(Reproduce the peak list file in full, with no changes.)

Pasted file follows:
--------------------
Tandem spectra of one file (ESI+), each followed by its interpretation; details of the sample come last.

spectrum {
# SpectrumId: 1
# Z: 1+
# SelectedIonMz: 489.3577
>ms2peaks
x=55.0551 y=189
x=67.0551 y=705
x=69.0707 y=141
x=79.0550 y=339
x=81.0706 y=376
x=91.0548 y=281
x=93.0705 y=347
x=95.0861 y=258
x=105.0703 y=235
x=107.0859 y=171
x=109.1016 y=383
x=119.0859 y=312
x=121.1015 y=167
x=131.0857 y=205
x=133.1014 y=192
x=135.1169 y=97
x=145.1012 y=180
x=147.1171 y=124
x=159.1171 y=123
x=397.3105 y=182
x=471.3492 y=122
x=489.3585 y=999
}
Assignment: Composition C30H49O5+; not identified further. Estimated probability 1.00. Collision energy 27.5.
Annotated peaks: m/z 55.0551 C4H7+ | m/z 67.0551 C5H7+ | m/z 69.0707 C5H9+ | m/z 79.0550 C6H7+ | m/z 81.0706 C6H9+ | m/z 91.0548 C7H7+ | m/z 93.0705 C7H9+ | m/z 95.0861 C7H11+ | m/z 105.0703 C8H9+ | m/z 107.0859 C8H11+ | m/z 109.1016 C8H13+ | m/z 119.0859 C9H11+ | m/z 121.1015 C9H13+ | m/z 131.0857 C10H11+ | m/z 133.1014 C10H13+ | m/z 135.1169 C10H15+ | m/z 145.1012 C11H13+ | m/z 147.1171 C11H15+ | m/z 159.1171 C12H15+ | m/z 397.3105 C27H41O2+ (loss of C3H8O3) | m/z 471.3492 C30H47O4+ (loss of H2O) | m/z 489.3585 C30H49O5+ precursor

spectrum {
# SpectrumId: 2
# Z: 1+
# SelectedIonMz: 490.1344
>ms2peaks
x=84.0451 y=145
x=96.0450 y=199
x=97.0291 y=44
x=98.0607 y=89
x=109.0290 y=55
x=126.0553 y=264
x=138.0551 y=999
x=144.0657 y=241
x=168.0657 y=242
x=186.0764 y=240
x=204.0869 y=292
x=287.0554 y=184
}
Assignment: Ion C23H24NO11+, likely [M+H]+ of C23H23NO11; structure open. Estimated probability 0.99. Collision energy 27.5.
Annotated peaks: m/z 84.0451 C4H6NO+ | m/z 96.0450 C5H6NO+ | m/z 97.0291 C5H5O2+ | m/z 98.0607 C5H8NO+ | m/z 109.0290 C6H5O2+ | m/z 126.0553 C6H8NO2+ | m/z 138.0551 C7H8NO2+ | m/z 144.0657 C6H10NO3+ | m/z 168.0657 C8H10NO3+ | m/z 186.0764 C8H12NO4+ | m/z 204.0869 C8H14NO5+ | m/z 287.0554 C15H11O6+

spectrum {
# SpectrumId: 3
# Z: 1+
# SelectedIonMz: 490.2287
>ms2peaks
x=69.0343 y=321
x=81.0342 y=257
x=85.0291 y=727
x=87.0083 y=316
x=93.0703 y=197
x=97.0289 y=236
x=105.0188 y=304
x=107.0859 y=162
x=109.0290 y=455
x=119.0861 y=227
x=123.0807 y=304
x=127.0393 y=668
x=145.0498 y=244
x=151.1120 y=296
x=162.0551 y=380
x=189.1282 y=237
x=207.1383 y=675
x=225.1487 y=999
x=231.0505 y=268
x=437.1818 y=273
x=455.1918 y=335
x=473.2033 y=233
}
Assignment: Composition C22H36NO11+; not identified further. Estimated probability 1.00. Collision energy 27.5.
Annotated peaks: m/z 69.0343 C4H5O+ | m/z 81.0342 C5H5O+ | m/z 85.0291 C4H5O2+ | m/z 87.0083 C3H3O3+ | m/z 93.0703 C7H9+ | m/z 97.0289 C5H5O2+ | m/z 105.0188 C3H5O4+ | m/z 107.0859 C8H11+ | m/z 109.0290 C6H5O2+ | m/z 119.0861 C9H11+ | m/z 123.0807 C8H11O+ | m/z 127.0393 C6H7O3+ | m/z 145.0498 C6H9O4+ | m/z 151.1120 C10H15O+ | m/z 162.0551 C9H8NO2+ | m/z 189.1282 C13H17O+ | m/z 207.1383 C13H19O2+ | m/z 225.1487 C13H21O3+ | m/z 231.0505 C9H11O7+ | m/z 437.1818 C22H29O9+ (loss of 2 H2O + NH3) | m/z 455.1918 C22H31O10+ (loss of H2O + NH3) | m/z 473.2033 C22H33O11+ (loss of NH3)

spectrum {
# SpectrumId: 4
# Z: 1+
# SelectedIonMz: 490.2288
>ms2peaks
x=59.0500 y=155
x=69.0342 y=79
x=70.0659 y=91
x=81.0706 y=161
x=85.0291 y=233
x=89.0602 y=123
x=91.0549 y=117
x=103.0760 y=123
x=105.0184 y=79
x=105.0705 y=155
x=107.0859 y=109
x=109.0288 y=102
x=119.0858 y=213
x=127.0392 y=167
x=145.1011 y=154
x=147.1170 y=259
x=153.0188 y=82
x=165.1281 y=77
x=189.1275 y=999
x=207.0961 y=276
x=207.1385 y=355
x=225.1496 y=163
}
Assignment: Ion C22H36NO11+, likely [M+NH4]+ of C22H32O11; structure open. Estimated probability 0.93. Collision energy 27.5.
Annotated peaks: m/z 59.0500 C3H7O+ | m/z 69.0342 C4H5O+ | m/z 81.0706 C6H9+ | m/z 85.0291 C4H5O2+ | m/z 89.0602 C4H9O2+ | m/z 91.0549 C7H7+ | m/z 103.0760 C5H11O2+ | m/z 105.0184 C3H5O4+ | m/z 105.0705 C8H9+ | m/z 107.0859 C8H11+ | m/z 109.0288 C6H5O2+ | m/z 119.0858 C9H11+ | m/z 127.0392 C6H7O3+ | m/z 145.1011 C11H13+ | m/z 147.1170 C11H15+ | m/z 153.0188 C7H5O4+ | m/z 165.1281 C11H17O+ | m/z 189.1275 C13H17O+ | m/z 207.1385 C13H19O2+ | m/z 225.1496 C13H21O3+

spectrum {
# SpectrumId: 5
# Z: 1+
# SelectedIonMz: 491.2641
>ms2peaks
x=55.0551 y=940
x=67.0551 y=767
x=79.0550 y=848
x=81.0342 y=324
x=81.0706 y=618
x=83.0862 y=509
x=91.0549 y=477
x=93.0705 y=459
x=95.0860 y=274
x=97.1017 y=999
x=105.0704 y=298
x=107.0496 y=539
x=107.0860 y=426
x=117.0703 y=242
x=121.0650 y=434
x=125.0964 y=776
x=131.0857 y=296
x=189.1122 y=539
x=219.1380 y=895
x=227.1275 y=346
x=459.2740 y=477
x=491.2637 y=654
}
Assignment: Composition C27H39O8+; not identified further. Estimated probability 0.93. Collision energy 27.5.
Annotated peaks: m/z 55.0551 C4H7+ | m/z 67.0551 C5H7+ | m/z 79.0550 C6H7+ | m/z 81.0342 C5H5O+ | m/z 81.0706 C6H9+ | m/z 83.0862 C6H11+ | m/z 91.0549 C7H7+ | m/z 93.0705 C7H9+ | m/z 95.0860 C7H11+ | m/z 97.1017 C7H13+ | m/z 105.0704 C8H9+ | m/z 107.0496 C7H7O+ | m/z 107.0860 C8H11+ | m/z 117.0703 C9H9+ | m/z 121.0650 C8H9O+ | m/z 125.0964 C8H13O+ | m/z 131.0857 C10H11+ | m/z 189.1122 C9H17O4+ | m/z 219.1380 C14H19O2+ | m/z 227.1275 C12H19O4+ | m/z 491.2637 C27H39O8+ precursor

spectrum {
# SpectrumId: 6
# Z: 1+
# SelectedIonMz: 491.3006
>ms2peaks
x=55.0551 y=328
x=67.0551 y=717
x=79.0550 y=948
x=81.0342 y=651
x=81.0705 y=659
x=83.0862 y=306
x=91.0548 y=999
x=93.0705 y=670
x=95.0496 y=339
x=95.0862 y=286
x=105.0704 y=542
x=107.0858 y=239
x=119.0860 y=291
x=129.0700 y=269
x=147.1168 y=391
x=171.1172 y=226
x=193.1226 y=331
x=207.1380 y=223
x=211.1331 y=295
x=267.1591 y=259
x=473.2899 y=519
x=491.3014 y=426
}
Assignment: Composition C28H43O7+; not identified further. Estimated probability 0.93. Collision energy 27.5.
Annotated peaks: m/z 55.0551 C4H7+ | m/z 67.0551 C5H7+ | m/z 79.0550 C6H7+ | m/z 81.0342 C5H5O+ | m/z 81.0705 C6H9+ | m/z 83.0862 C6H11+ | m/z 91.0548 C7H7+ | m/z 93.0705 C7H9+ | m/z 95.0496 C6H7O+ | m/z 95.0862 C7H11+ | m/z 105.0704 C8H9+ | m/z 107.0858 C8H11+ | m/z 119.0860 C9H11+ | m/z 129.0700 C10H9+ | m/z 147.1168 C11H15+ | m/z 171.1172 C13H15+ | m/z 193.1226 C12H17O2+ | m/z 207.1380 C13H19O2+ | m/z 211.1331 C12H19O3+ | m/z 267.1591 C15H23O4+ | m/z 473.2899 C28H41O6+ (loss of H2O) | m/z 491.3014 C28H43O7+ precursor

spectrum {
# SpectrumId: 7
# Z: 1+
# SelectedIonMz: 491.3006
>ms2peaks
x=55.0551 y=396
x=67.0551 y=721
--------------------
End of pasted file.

Tandem spectra of one file (ESI+), each followed by its interpretation; details of the sample come last.

spectrum {
# SpectrumId: 1
# Z: 1+
# SelectedIonMz: 489.3577
>ms2peaks
x=55.0551 y=189
x=67.0551 y=705
x=69.0707 y=141
x=79.0550 y=339
x=81.0706 y=376
x=91.0548 y=281
x=93.0705 y=347
x=95.0861 y=258
x=105.0703 y=235
x=107.0859 y=171
x=109.1016 y=383
x=119.0859 y=312
x=121.1015 y=167
x=131.0857 y=205
x=133.1014 y=192
x=135.1169 y=97
x=145.1012 y=180
x=147.1171 y=124
x=159.1171 y=123
x=397.3105 y=182
x=471.3492 y=122
x=489.3585 y=999
}
Assignment: Composition C30H49O5+; not identified further. Estimated probability 1.00. Collision energy 27.5.
Annotated peaks: m/z 55.0551 C4H7+ | m/z 67.0551 C5H7+ | m/z 69.0707 C5H9+ | m/z 79.0550 C6H7+ | m/z 81.0706 C6H9+ | m/z 91.0548 C7H7+ | m/z 93.0705 C7H9+ | m/z 95.0861 C7H11+ | m/z 105.0703 C8H9+ | m/z 107.0859 C8H11+ | m/z 109.1016 C8H13+ | m/z 119.0859 C9H11+ | m/z 121.1015 C9H13+ | m/z 131.0857 C10H11+ | m/z 133.1014 C10H13+ | m/z 135.1169 C10H15+ | m/z 145.1012 C11H13+ | m/z 147.1171 C11H15+ | m/z 159.1171 C12H15+ | m/z 397.3105 C27H41O2+ (loss of C3H8O3) | m/z 471.3492 C30H47O4+ (loss of H2O) | m/z 489.3585 C30H49O5+ precursor

spectrum {
# SpectrumId: 2
# Z: 1+
# SelectedIonMz: 490.1344
>ms2peaks
x=84.0451 y=145
x=96.0450 y=199
x=97.0291 y=44
x=98.0607 y=89
x=109.0290 y=55
x=126.0553 y=264
x=138.0551 y=999
x=144.0657 y=241
x=168.0657 y=242
x=186.0764 y=240
x=204.0869 y=292
x=287.0554 y=184
}
Assignment: Ion C23H24NO11+, likely [M+H]+ of C23H23NO11; structure open. Estimated probability 0.99. Collision energy 27.5.
Annotated peaks: m/z 84.0451 C4H6NO+ | m/z 96.0450 C5H6NO+ | m/z 97.0291 C5H5O2+ | m/z 98.0607 C5H8NO+ | m/z 109.0290 C6H5O2+ | m/z 126.0553 C6H8NO2+ | m/z 138.0551 C7H8NO2+ | m/z 144.0657 C6H10NO3+ | m/z 168.0657 C8H10NO3+ | m/z 186.0764 C8H12NO4+ | m/z 204.0869 C8H14NO5+ | m/z 287.0554 C15H11O6+

spectrum {
# SpectrumId: 3
# Z: 1+
# SelectedIonMz: 490.2287
>ms2peaks
x=69.0343 y=321
x=81.0342 y=257
x=85.0291 y=727
x=87.0083 y=316
x=93.0703 y=197
x=97.0289 y=236
x=105.0188 y=304
x=107.0859 y=162
x=109.0290 y=455
x=119.0861 y=227
x=123.0807 y=304
x=127.0393 y=668
x=145.0498 y=244
x=151.1120 y=296
x=162.0551 y=380
x=189.1282 y=237
x=207.1383 y=675
x=225.1487 y=999
x=231.0505 y=268
x=437.1818 y=273
x=455.1918 y=335
x=473.2033 y=233
}
Assignment: Composition C22H36NO11+; not identified further. Estimated probability 1.00. Collision energy 27.5.
Annotated peaks: m/z 69.0343 C4H5O+ | m/z 81.0342 C5H5O+ | m/z 85.0291 C4H5O2+ | m/z 87.0083 C3H3O3+ | m/z 93.0703 C7H9+ | m/z 97.0289 C5H5O2+ | m/z 105.0188 C3H5O4+ | m/z 107.0859 C8H11+ | m/z 109.0290 C6H5O2+ | m/z 119.0861 C9H11+ | m/z 123.0807 C8H11O+ | m/z 127.0393 C6H7O3+ | m/z 145.0498 C6H9O4+ | m/z 151.1120 C10H15O+ | m/z 162.0551 C9H8NO2+ | m/z 189.1282 C13H17O+ | m/z 207.1383 C13H19O2+ | m/z 225.1487 C13H21O3+ | m/z 231.0505 C9H11O7+ | m/z 437.1818 C22H29O9+ (loss of 2 H2O + NH3) | m/z 455.1918 C22H31O10+ (loss of H2O + NH3) | m/z 473.2033 C22H33O11+ (loss of NH3)

spectrum {
# SpectrumId: 4
# Z: 1+
# SelectedIonMz: 490.2288
>ms2peaks
x=59.0500 y=155
x=69.0342 y=79
x=70.0659 y=91
x=81.0706 y=161
x=85.0291 y=233
x=89.0602 y=123
x=91.0549 y=117
x=103.0760 y=123
x=105.0184 y=79
x=105.0705 y=155
x=107.0859 y=109
x=109.0288 y=102
x=119.0858 y=213
x=127.0392 y=167
x=145.1011 y=154
x=147.1170 y=259
x=153.0188 y=82
x=165.1281 y=77
x=189.1275 y=999
x=207.0961 y=276
x=207.1385 y=355
x=225.1496 y=163
}
Assignment: Ion C22H36NO11+, likely [M+NH4]+ of C22H32O11; structure open. Estimated probability 0.93. Collision energy 27.5.
Annotated peaks: m/z 59.0500 C3H7O+ | m/z 69.0342 C4H5O+ | m/z 81.0706 C6H9+ | m/z 85.0291 C4H5O2+ | m/z 89.0602 C4H9O2+ | m/z 91.0549 C7H7+ | m/z 103.0760 C5H11O2+ | m/z 105.0184 C3H5O4+ | m/z 105.0705 C8H9+ | m/z 107.0859 C8H11+ | m/z 109.0288 C6H5O2+ | m/z 119.0858 C9H11+ | m/z 127.0392 C6H7O3+ | m/z 145.1011 C11H13+ | m/z 147.1170 C11H15+ | m/z 153.0188 C7H5O4+ | m/z 165.1281 C11H17O+ | m/z 189.1275 C13H17O+ | m/z 207.1385 C13H19O2+ | m/z 225.1496 C13H21O3+

spectrum {
# SpectrumId: 5
# Z: 1+
# SelectedIonMz: 491.2641
>ms2peaks
x=55.0551 y=940
x=67.0551 y=767
x=79.0550 y=848
x=81.0342 y=324
x=81.0706 y=618
x=83.0862 y=509
x=91.0549 y=477
x=93.0705 y=459
x=95.0860 y=274
x=97.1017 y=999
x=105.0704 y=298
x=107.0496 y=539
x=107.0860 y=426
x=117.0703 y=242
x=121.0650 y=434
x=125.0964 y=776
x=131.0857 y=296
x=189.1122 y=539
x=219.1380 y=895
x=227.1275 y=346
x=459.2740 y=477
x=491.2637 y=654
}
Assignment: Composition C27H39O8+; not identified further. Estimated probability 0.93. Collision energy 27.5.
Annotated peaks: m/z 55.0551 C4H7+ | m/z 67.0551 C5H7+ | m/z 79.0550 C6H7+ | m/z 81.0342 C5H5O+ | m/z 81.0706 C6H9+ | m/z 83.0862 C6H11+ | m/z 91.0549 C7H7+ | m/z 93.0705 C7H9+ | m/z 95.0860 C7H11+ | m/z 97.1017 C7H13+ | m/z 105.0704 C8H9+ | m/z 107.0496 C7H7O+ | m/z 107.0860 C8H11+ | m/z 117.0703 C9H9+ | m/z 121.0650 C8H9O+ | m/z 125.0964 C8H13O+ | m/z 131.0857 C10H11+ | m/z 189.1122 C9H17O4+ | m/z 219.1380 C14H19O2+ | m/z 227.1275 C12H19O4+ | m/z 491.2637 C27H39O8+ precursor

spectrum {
# SpectrumId: 6
# Z: 1+
# SelectedIonMz: 491.3006
>ms2peaks
x=55.0551 y=328
x=67.0551 y=717
x=79.0550 y=948
x=81.0342 y=651
x=81.0705 y=659
x=83.0862 y=306
x=91.0548 y=999
x=93.0705 y=670
x=95.0496 y=339
x=95.0862 y=286
x=105.0704 y=542
x=107.0858 y=239
x=119.0860 y=291
x=129.0700 y=269
x=147.1168 y=391
x=171.1172 y=226
x=193.1226 y=331
x=207.1380 y=223
x=211.1331 y=295
x=267.1591 y=259
x=473.2899 y=519
x=491.3014 y=426
}
Assignment: Composition C28H43O7+; not identified further. Estimated probability 0.93. Collision energy 27.5.
Annotated peaks: m/z 55.0551 C4H7+ | m/z 67.0551 C5H7+ | m/z 79.0550 C6H7+ | m/z 81.0342 C5H5O+ | m/z 81.0705 C6H9+ | m/z 83.0862 C6H11+ | m/z 91.0548 C7H7+ | m/z 93.0705 C7H9+ | m/z 95.0496 C6H7O+ | m/z 95.0862 C7H11+ | m/z 105.0704 C8H9+ | m/z 107.0858 C8H11+ | m/z 119.0860 C9H11+ | m/z 129.0700 C10H9+ | m/z 147.1168 C11H15+ | m/z 171.1172 C13H15+ | m/z 193.1226 C12H17O2+ | m/z 207.1380 C13H19O2+ | m/z 211.1331 C12H19O3+ | m/z 267.1591 C15H23O4+ | m/z 473.2899 C28H41O6+ (loss of H2O) | m/z 491.3014 C28H43O7+ precursor

spectrum {
# SpectrumId: 7
# Z: 1+
# SelectedIonMz: 491.3006
>ms2peaks
x=55.0551 y=396
x=67.0551 y=721